History of the A340

Sadly, nowadays, passenger quad-jets are becoming a relatively rare sight. Four-engine aircraft are being replaced with more efficient two-engine aircraft such as the 787 and the A350. One aircraft with four engines was the A340, sadly they are no longer in production and are slowly being phased out by airlines around the world. Let’s fly back in time and take a look at Airbus’ first quad, the A340.
A340-200 at the Farnborough Airshow – Source: Anthony Noble via Wikipedia

In 1987 before the Paris Airshow, European aircraft manufacturer, Airbus launched the A340 together with the A330 series. The initial variants on offer for the A340 were the – 200 which entered service with Air France respectively in May 1993. The – 300 entered service with Lufthansa in March 1993. This was followed later by the longer-ranged and re-engined variants. The newer options were the – 500 which entered service with Emirates in November 2003 and the – 600 with Virgin Atlantic in July 2002. Fast-forward to June 2020, however, production has stopped, and only a handful of airlines still operate the type.

Let’s delve deeper into the four main variants and break down their characteristics, along with more information about how many were produced and which of the types are still in operation.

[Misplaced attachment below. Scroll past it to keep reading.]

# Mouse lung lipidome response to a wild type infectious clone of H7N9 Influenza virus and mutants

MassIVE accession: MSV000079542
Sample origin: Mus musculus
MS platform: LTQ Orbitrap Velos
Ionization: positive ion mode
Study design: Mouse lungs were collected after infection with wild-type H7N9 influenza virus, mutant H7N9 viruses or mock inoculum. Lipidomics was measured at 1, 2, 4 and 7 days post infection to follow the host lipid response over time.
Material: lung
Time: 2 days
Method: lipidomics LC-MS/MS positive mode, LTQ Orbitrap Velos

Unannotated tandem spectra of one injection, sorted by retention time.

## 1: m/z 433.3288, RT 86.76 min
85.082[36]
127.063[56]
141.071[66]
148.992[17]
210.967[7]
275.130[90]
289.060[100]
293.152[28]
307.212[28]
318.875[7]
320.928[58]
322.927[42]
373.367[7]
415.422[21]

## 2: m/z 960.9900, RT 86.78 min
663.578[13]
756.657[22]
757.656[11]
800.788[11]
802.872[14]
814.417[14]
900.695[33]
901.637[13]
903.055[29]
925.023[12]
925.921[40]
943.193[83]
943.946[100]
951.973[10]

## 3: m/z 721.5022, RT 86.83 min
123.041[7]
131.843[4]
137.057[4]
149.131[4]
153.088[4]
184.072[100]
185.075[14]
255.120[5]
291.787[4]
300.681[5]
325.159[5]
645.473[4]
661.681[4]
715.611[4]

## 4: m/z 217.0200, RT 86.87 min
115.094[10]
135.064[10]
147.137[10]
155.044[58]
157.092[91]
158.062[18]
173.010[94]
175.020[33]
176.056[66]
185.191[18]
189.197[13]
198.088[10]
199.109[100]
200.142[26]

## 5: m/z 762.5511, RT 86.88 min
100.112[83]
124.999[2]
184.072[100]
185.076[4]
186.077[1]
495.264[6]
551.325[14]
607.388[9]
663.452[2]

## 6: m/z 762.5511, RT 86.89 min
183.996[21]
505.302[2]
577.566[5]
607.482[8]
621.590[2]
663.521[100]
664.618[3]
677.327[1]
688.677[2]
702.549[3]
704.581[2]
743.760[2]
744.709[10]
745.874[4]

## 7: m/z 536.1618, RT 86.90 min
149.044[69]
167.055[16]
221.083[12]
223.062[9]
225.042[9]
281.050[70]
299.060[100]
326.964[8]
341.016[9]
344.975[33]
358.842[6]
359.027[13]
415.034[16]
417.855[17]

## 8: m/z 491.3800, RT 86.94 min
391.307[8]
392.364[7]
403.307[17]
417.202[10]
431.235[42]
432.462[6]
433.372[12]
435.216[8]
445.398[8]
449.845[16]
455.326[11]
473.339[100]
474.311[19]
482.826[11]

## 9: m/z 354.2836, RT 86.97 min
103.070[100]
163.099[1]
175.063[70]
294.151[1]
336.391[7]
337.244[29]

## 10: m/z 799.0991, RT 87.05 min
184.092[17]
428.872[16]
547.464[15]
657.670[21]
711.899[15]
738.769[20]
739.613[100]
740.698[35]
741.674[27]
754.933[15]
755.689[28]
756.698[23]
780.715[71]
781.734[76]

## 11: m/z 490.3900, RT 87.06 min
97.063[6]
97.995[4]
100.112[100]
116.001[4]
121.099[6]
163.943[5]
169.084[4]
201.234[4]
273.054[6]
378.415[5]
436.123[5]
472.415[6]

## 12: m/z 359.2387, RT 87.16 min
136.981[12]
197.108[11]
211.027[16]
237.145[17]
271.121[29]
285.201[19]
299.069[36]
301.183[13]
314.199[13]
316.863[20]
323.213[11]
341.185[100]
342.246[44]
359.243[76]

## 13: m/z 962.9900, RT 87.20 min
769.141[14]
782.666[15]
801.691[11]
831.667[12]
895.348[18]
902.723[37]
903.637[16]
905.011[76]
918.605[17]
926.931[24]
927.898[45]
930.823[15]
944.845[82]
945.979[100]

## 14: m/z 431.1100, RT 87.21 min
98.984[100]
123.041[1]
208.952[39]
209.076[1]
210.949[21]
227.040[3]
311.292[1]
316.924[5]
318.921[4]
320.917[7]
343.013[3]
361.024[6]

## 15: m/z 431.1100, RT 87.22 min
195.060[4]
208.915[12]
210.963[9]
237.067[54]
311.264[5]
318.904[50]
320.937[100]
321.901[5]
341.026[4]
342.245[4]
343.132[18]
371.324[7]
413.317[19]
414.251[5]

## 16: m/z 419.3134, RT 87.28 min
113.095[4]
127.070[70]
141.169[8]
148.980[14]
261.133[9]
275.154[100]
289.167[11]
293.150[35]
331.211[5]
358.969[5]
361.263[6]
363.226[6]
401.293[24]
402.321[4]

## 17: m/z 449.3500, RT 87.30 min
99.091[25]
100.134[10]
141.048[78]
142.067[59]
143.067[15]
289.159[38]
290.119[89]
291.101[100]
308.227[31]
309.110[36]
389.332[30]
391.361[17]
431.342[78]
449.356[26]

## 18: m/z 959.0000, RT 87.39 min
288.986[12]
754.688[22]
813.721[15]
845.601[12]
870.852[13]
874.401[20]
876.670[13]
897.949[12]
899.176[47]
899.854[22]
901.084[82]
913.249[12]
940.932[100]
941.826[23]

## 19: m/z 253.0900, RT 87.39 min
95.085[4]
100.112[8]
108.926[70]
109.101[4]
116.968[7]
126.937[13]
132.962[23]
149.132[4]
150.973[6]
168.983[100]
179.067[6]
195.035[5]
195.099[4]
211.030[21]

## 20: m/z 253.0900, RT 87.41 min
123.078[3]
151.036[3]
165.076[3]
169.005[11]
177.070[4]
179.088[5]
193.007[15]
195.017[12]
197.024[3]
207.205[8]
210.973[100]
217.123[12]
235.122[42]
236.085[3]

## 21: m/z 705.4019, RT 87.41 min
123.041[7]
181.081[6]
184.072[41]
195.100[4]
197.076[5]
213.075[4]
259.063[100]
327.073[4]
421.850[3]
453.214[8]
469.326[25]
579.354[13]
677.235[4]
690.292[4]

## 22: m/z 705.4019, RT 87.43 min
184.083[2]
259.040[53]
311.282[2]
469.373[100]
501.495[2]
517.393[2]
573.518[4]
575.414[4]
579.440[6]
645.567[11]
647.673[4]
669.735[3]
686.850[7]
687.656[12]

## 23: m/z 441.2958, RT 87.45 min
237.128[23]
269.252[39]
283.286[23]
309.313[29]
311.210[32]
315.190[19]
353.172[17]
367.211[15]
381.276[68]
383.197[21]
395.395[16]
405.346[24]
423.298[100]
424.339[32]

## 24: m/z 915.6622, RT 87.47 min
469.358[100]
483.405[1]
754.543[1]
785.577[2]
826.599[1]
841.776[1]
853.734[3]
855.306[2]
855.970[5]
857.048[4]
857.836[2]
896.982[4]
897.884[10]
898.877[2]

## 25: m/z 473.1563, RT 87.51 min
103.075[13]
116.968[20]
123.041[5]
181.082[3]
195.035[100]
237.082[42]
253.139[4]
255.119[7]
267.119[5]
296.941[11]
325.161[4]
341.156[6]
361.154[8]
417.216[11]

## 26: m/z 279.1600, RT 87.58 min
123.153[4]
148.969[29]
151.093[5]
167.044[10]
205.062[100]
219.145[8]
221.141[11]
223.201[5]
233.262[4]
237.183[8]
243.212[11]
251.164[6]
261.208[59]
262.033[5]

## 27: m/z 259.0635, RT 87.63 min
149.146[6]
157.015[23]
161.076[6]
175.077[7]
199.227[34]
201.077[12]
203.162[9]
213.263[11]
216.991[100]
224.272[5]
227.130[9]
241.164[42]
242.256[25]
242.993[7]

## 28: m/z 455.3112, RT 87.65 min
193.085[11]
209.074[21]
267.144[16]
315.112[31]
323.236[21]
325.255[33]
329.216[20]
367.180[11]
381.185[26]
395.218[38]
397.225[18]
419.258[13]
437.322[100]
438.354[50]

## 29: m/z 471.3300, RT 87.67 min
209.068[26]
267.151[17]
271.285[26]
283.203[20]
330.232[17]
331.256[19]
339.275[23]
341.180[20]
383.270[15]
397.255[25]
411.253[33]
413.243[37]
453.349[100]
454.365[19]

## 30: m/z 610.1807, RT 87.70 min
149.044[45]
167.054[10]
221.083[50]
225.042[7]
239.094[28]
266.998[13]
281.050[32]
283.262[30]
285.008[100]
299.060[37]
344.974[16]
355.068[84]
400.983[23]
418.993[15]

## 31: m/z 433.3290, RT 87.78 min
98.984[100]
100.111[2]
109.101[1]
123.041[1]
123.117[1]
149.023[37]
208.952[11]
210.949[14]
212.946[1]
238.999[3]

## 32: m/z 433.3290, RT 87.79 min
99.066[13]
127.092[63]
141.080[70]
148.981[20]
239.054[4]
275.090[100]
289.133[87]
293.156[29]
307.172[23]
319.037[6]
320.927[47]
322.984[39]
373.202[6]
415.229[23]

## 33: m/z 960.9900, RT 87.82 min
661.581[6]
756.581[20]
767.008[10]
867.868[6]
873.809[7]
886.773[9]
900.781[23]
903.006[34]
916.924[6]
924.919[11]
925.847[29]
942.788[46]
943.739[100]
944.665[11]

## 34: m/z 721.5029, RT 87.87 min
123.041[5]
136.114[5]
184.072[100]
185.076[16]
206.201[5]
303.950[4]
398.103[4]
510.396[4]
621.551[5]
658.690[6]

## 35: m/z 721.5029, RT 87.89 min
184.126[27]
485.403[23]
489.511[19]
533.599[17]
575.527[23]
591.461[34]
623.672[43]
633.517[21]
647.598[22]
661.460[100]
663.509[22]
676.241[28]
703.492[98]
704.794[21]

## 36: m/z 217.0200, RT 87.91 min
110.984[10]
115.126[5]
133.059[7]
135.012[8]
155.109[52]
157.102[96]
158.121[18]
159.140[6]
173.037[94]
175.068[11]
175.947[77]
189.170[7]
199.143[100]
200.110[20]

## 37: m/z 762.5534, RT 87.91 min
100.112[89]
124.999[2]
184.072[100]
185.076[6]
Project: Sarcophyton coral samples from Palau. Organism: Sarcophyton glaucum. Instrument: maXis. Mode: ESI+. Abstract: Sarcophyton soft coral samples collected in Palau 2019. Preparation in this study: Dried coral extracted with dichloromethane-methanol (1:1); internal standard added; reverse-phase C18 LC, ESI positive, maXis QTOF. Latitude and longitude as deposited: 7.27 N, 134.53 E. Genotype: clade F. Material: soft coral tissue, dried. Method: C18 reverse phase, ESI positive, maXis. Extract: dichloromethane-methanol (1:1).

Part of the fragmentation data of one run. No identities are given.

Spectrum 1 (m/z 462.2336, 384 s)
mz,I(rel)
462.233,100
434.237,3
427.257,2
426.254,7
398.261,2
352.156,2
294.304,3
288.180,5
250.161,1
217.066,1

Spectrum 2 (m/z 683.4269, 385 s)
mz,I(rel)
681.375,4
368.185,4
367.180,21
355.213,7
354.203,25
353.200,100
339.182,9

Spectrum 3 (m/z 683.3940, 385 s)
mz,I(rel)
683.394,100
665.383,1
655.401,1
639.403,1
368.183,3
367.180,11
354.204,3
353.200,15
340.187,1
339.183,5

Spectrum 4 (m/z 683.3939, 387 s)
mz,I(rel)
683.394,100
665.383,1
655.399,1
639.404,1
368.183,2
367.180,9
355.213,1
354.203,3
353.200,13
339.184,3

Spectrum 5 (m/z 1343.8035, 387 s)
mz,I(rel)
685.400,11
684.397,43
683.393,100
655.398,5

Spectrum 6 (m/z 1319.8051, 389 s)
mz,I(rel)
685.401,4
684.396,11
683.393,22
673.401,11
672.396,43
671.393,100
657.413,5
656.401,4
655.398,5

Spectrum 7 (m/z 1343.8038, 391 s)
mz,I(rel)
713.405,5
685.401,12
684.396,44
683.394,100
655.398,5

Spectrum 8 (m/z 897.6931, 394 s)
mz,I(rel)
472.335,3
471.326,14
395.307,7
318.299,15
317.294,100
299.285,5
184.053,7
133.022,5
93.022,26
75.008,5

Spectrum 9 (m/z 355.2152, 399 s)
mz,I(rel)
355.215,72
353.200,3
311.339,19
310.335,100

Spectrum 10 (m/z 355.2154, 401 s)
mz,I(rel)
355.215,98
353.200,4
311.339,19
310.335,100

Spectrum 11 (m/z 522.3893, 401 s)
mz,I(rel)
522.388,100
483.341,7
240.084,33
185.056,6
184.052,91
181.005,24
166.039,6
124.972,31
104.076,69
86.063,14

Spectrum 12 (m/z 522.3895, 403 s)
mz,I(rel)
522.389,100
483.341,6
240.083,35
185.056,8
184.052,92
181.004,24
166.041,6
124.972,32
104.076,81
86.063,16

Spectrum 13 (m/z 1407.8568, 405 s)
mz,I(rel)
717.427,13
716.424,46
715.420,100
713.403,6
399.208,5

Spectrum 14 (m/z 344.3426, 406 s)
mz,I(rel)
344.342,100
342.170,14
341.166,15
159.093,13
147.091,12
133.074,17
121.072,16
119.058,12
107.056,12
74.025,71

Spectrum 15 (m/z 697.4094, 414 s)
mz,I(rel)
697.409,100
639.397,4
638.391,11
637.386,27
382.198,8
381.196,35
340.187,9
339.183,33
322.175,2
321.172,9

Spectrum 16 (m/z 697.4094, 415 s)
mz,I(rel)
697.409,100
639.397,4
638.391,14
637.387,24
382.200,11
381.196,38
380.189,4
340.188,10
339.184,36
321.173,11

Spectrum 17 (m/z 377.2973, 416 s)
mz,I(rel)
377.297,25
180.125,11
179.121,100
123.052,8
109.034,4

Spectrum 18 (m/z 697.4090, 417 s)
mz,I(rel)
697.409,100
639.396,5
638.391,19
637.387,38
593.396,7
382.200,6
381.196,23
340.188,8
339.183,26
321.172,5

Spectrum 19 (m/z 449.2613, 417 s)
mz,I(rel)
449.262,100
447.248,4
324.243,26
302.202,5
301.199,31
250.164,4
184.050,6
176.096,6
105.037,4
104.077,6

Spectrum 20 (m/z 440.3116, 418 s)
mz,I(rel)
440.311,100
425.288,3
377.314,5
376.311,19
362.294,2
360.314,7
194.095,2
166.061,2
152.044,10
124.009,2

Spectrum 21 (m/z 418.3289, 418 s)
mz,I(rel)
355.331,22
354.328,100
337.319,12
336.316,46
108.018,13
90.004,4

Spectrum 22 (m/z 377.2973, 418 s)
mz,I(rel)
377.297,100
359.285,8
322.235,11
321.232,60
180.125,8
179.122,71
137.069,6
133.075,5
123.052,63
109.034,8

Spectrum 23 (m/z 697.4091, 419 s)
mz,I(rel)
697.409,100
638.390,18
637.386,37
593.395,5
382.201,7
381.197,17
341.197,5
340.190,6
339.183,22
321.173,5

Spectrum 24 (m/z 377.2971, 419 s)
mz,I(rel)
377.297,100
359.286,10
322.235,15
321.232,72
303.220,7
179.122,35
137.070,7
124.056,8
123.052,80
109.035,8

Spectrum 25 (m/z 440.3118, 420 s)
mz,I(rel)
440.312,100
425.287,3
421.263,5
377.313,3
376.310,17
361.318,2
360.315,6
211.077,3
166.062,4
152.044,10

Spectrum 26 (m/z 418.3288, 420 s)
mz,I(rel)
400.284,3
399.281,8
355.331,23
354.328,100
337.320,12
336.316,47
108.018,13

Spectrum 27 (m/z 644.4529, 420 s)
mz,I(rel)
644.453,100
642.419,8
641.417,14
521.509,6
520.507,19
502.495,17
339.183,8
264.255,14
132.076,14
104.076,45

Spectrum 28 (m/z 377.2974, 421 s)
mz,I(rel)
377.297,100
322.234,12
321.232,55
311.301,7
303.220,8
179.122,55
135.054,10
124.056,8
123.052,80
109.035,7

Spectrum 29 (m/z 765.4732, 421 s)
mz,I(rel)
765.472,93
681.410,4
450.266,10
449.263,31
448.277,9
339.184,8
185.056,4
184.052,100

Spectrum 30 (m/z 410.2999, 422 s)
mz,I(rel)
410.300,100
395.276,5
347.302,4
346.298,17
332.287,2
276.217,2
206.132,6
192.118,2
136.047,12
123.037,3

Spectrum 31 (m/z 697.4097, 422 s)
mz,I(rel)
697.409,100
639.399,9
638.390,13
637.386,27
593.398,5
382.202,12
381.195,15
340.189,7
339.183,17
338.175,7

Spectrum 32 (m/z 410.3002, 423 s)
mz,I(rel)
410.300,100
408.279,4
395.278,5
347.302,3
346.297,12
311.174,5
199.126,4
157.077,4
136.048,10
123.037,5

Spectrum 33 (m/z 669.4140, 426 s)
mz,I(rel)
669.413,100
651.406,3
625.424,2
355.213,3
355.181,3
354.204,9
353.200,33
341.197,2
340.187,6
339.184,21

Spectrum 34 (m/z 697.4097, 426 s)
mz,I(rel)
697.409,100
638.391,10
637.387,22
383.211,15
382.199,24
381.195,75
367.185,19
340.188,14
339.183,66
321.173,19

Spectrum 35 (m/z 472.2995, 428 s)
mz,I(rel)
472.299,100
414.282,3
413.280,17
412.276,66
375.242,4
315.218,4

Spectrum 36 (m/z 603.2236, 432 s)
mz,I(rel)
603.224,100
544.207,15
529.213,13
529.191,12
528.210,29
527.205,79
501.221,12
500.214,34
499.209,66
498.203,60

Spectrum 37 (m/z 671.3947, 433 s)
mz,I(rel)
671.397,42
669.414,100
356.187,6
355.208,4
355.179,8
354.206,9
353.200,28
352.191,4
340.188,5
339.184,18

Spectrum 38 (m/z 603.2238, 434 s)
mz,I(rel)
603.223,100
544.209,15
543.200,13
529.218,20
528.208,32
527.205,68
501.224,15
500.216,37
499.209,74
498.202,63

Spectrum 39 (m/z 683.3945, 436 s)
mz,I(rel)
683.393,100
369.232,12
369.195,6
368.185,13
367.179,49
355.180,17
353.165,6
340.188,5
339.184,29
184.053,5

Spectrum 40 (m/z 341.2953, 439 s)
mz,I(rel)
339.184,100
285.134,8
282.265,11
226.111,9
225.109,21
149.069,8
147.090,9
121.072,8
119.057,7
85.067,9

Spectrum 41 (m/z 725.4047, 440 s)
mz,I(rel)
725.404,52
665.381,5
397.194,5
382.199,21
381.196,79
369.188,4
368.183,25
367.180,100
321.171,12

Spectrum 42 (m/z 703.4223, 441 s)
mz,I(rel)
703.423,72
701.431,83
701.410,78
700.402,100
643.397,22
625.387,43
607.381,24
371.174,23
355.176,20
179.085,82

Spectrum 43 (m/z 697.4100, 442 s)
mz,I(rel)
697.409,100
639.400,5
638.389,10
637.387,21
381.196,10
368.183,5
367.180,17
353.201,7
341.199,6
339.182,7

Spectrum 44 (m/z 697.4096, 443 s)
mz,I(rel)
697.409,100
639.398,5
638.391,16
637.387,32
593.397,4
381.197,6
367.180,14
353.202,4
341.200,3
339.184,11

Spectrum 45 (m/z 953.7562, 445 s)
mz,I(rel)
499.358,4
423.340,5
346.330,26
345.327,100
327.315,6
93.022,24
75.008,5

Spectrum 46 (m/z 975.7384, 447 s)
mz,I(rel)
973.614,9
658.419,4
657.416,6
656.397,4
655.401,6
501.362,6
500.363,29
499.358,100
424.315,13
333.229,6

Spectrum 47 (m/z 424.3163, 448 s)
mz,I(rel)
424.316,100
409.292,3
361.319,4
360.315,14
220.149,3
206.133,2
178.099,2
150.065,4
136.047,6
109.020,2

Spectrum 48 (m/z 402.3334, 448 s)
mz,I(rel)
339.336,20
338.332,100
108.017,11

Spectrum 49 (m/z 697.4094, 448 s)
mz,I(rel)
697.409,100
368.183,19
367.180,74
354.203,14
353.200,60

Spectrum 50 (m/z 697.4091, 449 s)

A340-200 | Source: Airbus


One of two first variants the – 200 was produced to seat around 210 – 250 passengers in a typical 3-class layout. It has a digital fly-by-wire flight-deck (all A340’s have this flight deck) with a max range of around 12,500 km. The dimensions of the -200 variant are 59.4 m with the wingspan being longer than its length at 60.30 m. Its height stands at 16.80 m, and 4 CFM-56 engines power the type. At the time, airlines were looking to replace older inefficient aircraft such as DC-10’s, and by ordering the Airbus A340 airlines did not have to worry about ETOPS (Extended Twin- range Operational Performance Standards). The – 200 entered service with Air France in May 1993. However, the A340-200 did not fare well on sales due to the aircraft being quite heavy and also having a high fuel consumption. As a result, only 28 of the type were produced. Nowadays there is only one passenger A340-200 aircraft in commercial service today. This aircraft is registered YV1004 and operated for Venezuelan carrier Conviasa. YV1004 is a 27-year-old aircraft that was first delivered to Air France. Any remaining A340-200s are now used for VIP and government services.